It’s Thanksgiving morning and if you’re like most people, that probably means a football game on television, a turkey in the oven and a gaggle of family members on the way. But for some Texans still displaced by Hurricane Harvey, Thanksgiving this year doesn’t feel, look, or even smell the same.
An hour east of Houston, tucked behind the busy highway is a large, well-kept neighborhood in Baytown, Texas. That’s where Jessica and David Vass live.
“I love holidays! I have decorations for every holiday,” Jessica Vass says. “We do it right. We’ve got all kinds of stuff. We decorate the yard, the door, the everything.”
But this year all those decorations are in storage because their house got flooded by Harvey, with up to a foot of water in some places. Right now, the entire first floor of their two-story home has freshly installed drywall panels, four feet high. The few miscellaneous items that weren’t put in storage sit on foldable chairs and tables throughout the kitchen and living room.
For Jessica Vass, that makes her normal Thanksgiving plans obsolete.
“The entire dining room is gone so there is no dining room table,” she says. “Thanksgiving will probably be the parade downtown and maybe Buck-ee’s. I don’t know, we haven’t planned a meal. We don’t know.”
Vass says she realizes this holiday season will be different, and she’s determined to find a way to make it work.
“So I would be baking at this point, I would be baking preparing for the holidays,” she says. “That’s not happening. If I were to do a green bean casserole in my one casserole dish then I couldn’t do a sweet potato casserole. So I’m going to need to get some of those disposable tin things.”
And the Vass family says they realize their situation could have been worse and are thankful for what they do have.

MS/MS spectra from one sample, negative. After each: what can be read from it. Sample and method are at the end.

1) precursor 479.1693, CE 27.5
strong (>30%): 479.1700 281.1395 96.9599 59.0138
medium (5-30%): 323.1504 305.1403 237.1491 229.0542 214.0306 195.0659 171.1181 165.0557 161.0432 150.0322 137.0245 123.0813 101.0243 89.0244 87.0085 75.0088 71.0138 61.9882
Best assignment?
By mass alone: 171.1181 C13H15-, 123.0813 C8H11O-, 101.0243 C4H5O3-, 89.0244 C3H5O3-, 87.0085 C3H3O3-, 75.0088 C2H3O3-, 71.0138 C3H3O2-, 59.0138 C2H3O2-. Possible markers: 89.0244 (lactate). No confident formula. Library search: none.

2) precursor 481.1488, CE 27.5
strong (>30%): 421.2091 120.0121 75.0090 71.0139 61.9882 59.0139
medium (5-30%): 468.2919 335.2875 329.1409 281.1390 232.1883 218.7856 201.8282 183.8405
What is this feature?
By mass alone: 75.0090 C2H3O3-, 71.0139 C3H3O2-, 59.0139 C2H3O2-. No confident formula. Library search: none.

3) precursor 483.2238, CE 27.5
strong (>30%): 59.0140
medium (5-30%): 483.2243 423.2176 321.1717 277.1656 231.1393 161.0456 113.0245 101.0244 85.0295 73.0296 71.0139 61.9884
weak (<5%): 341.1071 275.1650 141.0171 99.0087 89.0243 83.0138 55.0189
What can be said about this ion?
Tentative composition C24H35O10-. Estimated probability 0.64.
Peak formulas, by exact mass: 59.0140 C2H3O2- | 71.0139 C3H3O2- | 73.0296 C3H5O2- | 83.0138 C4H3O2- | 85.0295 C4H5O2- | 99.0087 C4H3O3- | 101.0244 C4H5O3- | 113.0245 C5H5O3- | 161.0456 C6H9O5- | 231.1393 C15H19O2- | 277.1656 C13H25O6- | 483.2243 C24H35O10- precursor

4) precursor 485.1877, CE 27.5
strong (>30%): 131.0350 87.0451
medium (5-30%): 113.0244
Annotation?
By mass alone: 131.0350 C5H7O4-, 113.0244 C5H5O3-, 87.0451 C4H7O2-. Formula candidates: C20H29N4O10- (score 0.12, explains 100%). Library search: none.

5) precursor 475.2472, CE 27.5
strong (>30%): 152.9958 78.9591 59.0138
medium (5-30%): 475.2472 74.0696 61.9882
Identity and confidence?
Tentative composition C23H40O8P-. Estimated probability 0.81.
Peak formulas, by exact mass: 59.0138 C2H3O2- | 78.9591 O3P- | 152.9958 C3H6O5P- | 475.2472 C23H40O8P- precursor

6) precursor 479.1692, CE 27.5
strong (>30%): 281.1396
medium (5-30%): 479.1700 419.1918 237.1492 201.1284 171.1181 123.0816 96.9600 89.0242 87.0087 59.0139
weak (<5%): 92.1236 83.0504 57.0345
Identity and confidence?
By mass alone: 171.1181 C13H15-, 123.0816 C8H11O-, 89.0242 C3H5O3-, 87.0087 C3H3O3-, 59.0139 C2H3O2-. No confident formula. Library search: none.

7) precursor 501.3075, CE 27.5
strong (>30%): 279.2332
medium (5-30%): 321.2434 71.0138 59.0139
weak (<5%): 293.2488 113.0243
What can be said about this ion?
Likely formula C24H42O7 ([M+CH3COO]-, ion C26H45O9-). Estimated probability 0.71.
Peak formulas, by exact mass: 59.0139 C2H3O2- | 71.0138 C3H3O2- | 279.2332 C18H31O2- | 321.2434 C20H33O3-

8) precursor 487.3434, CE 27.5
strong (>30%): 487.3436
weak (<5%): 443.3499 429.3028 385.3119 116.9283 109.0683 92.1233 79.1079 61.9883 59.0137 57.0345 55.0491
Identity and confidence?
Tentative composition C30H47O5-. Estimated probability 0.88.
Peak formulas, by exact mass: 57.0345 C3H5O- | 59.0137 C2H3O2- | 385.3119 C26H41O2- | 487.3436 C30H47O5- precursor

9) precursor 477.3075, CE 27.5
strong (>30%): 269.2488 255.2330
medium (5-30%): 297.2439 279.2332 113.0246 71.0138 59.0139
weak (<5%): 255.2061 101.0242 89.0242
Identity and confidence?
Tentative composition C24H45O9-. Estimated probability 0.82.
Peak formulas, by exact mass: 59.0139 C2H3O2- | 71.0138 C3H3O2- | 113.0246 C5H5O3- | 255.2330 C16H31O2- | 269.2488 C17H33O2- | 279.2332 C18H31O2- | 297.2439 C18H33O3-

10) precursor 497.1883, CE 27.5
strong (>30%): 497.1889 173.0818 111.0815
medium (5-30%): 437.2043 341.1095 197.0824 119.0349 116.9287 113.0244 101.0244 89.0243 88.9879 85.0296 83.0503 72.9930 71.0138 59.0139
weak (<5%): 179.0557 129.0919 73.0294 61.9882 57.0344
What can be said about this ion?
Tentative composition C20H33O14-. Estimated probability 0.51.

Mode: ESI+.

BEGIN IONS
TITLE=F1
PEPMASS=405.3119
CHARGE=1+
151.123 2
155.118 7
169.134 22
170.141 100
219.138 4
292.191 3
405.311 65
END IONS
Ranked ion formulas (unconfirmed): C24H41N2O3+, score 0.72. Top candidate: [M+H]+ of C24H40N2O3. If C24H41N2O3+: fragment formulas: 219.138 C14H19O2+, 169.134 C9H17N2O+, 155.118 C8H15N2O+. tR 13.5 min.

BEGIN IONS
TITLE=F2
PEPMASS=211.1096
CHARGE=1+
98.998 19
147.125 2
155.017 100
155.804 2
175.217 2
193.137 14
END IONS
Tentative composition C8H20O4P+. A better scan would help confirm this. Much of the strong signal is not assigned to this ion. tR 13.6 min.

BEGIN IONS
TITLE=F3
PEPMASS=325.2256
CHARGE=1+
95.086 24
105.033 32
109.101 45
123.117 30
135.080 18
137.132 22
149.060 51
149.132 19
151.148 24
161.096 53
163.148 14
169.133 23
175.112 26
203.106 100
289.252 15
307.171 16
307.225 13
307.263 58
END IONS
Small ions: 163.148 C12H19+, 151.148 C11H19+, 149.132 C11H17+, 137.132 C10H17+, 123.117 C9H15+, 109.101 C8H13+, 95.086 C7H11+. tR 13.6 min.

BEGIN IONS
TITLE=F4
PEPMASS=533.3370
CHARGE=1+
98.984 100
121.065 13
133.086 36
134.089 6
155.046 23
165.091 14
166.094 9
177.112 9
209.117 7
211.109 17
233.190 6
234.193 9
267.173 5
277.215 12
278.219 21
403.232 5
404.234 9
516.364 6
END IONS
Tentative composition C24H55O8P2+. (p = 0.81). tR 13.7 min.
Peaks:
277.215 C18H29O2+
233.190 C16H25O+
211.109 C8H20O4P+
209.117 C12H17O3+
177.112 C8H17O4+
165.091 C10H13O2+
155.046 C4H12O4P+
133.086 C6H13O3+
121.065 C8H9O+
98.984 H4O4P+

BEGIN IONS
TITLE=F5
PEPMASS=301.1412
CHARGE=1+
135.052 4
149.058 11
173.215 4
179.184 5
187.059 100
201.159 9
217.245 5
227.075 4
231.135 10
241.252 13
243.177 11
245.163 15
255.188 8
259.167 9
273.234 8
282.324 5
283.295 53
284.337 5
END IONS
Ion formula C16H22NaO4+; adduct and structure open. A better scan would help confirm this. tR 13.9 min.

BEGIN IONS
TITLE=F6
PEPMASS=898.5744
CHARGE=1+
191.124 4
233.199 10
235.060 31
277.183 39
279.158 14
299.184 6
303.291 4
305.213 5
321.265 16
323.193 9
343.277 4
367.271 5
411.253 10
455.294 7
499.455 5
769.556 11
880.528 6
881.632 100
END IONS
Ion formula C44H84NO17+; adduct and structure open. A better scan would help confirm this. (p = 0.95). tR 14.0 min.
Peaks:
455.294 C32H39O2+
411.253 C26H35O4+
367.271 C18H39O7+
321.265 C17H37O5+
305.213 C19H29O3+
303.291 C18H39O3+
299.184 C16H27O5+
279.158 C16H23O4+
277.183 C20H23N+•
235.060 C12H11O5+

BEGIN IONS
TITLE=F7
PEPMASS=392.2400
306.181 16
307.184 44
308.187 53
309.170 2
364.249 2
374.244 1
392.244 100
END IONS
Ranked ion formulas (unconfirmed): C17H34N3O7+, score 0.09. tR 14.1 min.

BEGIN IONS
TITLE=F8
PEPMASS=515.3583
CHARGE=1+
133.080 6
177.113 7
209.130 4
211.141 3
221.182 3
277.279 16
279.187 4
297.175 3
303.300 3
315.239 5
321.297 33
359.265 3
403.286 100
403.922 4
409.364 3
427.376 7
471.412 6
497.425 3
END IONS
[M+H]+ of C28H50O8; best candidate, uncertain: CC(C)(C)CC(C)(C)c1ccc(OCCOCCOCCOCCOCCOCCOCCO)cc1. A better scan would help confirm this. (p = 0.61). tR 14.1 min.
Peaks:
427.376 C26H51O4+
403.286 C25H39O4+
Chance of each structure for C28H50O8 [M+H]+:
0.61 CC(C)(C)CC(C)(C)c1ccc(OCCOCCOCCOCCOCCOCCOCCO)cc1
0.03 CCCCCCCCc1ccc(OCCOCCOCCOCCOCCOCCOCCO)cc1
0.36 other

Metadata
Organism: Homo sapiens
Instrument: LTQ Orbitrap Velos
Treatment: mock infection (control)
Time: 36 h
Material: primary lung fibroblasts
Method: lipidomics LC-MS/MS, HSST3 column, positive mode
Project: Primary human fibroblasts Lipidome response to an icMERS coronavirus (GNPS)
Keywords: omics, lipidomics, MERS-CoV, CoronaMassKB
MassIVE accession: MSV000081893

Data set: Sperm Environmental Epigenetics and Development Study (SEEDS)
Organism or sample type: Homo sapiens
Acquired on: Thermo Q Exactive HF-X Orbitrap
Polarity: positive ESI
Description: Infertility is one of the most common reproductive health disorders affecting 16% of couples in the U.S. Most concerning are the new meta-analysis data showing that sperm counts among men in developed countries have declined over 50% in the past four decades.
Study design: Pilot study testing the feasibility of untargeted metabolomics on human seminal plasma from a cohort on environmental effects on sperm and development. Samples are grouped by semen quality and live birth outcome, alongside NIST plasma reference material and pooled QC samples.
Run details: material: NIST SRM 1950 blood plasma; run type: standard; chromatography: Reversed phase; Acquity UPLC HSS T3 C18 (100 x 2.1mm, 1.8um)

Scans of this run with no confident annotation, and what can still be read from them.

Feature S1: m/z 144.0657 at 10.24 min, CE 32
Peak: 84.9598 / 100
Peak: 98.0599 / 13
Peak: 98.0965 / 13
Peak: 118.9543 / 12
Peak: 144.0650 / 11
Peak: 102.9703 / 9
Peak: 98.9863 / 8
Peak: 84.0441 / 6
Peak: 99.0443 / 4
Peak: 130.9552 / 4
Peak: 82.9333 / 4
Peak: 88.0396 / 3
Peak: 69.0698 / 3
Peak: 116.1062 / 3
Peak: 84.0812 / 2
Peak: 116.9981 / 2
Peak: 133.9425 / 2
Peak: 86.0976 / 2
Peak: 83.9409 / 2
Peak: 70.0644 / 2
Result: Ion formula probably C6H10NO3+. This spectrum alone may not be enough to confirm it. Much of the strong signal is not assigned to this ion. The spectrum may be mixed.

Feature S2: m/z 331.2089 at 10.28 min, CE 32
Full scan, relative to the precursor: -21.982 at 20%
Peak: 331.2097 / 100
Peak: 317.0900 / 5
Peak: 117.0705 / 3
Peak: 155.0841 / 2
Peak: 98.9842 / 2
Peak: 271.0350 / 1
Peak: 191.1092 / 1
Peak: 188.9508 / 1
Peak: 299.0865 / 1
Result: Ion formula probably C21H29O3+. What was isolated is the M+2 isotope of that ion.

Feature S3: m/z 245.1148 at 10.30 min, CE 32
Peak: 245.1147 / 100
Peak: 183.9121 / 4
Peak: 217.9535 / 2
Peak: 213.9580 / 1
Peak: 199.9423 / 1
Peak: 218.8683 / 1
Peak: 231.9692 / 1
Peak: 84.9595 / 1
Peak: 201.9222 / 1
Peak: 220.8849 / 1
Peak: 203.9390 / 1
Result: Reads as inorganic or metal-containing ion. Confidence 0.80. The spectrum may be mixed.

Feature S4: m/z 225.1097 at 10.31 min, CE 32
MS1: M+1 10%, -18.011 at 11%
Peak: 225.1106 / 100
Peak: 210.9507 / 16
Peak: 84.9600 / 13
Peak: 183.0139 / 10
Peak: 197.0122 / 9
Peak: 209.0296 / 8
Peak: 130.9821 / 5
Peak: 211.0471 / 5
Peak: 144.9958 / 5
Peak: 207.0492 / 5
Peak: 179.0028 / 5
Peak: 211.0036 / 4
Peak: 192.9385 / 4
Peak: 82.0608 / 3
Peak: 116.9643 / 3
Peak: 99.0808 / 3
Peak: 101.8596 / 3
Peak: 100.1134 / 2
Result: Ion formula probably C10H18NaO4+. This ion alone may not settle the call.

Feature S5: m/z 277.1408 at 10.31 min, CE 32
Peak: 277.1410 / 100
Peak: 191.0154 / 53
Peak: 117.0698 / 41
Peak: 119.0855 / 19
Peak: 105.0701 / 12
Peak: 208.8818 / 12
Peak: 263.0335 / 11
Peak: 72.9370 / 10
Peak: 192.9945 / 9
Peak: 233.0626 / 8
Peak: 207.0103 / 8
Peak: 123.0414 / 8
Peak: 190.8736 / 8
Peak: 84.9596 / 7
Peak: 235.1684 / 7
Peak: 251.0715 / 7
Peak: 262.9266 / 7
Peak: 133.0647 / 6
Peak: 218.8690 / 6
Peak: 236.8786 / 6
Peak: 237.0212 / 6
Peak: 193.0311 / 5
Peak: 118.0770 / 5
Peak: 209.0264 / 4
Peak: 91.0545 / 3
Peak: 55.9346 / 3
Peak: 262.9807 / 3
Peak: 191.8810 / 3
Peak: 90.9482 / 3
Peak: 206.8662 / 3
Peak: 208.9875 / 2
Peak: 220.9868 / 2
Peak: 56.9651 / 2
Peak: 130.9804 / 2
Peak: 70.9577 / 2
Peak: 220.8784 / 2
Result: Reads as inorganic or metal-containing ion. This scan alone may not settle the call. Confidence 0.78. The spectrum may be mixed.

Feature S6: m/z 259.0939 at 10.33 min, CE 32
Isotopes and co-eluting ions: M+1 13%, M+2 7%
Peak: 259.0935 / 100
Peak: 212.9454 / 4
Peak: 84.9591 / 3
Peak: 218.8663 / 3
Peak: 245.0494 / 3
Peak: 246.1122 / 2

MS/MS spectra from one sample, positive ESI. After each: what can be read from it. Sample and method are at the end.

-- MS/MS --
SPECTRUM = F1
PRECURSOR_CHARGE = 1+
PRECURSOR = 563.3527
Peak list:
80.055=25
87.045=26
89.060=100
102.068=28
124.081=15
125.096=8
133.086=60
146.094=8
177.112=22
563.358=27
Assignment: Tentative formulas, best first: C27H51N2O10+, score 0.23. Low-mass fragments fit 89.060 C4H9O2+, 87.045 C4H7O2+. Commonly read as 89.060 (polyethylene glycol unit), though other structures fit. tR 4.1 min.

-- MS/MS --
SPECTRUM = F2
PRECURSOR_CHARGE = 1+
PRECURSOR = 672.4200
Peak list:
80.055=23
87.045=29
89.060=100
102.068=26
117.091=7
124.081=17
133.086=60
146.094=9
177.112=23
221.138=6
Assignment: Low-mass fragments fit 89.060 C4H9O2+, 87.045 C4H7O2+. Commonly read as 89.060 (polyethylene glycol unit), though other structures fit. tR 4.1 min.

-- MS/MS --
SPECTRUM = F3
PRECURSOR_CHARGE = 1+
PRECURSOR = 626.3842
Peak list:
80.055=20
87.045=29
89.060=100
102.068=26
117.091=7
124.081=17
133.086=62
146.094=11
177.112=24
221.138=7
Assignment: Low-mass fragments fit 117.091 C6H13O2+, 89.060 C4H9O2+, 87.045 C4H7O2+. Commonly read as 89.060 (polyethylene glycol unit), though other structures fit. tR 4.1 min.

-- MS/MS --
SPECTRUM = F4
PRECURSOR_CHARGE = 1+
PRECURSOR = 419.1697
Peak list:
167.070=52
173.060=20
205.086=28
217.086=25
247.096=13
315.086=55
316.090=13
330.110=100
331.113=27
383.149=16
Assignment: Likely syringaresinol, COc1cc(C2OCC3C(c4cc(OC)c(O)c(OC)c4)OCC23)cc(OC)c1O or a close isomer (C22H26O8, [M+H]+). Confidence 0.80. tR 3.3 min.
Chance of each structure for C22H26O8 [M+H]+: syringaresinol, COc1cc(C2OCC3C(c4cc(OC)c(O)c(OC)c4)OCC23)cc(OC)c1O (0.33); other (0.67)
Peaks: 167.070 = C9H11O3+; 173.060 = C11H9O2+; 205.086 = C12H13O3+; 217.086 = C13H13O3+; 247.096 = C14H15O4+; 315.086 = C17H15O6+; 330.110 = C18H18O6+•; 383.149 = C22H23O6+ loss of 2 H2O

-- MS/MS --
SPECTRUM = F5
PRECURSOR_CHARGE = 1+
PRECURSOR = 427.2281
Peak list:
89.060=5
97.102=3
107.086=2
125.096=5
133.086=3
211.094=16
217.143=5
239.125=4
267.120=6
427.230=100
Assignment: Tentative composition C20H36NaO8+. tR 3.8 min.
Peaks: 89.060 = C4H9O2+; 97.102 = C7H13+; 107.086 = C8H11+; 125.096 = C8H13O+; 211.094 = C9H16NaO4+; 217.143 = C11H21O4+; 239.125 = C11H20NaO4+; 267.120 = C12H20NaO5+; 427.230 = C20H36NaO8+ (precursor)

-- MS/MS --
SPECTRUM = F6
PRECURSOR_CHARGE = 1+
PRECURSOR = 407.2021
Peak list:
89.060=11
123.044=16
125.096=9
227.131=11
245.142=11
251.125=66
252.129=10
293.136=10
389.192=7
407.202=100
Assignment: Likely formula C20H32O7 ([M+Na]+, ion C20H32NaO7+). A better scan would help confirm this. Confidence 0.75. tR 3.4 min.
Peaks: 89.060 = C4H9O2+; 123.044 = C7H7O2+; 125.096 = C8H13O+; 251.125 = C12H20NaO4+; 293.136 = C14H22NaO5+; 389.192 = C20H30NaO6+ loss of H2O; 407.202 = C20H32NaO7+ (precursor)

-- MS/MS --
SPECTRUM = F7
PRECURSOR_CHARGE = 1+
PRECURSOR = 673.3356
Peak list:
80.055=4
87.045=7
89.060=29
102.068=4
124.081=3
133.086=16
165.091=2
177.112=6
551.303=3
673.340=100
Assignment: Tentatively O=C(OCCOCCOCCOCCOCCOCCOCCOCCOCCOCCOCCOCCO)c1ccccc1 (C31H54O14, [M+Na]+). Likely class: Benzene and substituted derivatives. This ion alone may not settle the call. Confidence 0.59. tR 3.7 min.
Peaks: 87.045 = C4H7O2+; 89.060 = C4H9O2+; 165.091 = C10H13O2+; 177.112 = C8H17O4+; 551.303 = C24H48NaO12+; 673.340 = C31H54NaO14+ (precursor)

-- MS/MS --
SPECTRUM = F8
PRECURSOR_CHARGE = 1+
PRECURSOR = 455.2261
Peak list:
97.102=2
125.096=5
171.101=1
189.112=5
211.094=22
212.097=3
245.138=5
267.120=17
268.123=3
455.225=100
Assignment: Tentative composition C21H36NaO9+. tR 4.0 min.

Thirty-five miles northwest of Baytown is Kingwood. And for some people there the situation was worse. Water released from Lake Conroe rose to 14 feet in some places.
Chris Sarvadi lives in Kingwood. He says, people who didn’t think they were at risk got flooded.
“The holidays are going to be tough this year because we have a lot of people that were not in a floodplain and a lot of people didn’t have the flood insurance,” Sarvadi says.
Savardi wanted to help reduce stress for Kingwood residents by co-hosting a huge Thanksgiving dinner.
“We just want to have a nice community dinner together to give people a way to share their story, to really just open up.”
He says the more the merrier.
“The event is open to everyone,” he says. “We will not turn anyone away. We have plenty of food. We have one caterer, Noah’s Kitchen who is bringing 500-plus meals, and we have other donated food we will be serving as well.”
Further south of Kingwood, the Houston Food Bank is doing more this season to make sure people don’t go without a meal either.
“On a normal month we distribute 6 to 7 million pounds. Going into November it’s been about two times what we normal distribute when it comes to pounds,” says Amy Ragan with the food bank.
“We are definitely going to be distributing more holiday boxes to more clients who are going to need them for the holidays,”Ragan says.
On average, she says the Houston Food Bank gets help from 6,000 volunteers in a month but that has increased to 24,000 a month since the storm. Ragan says the season of giving began as soon as Harvey happened.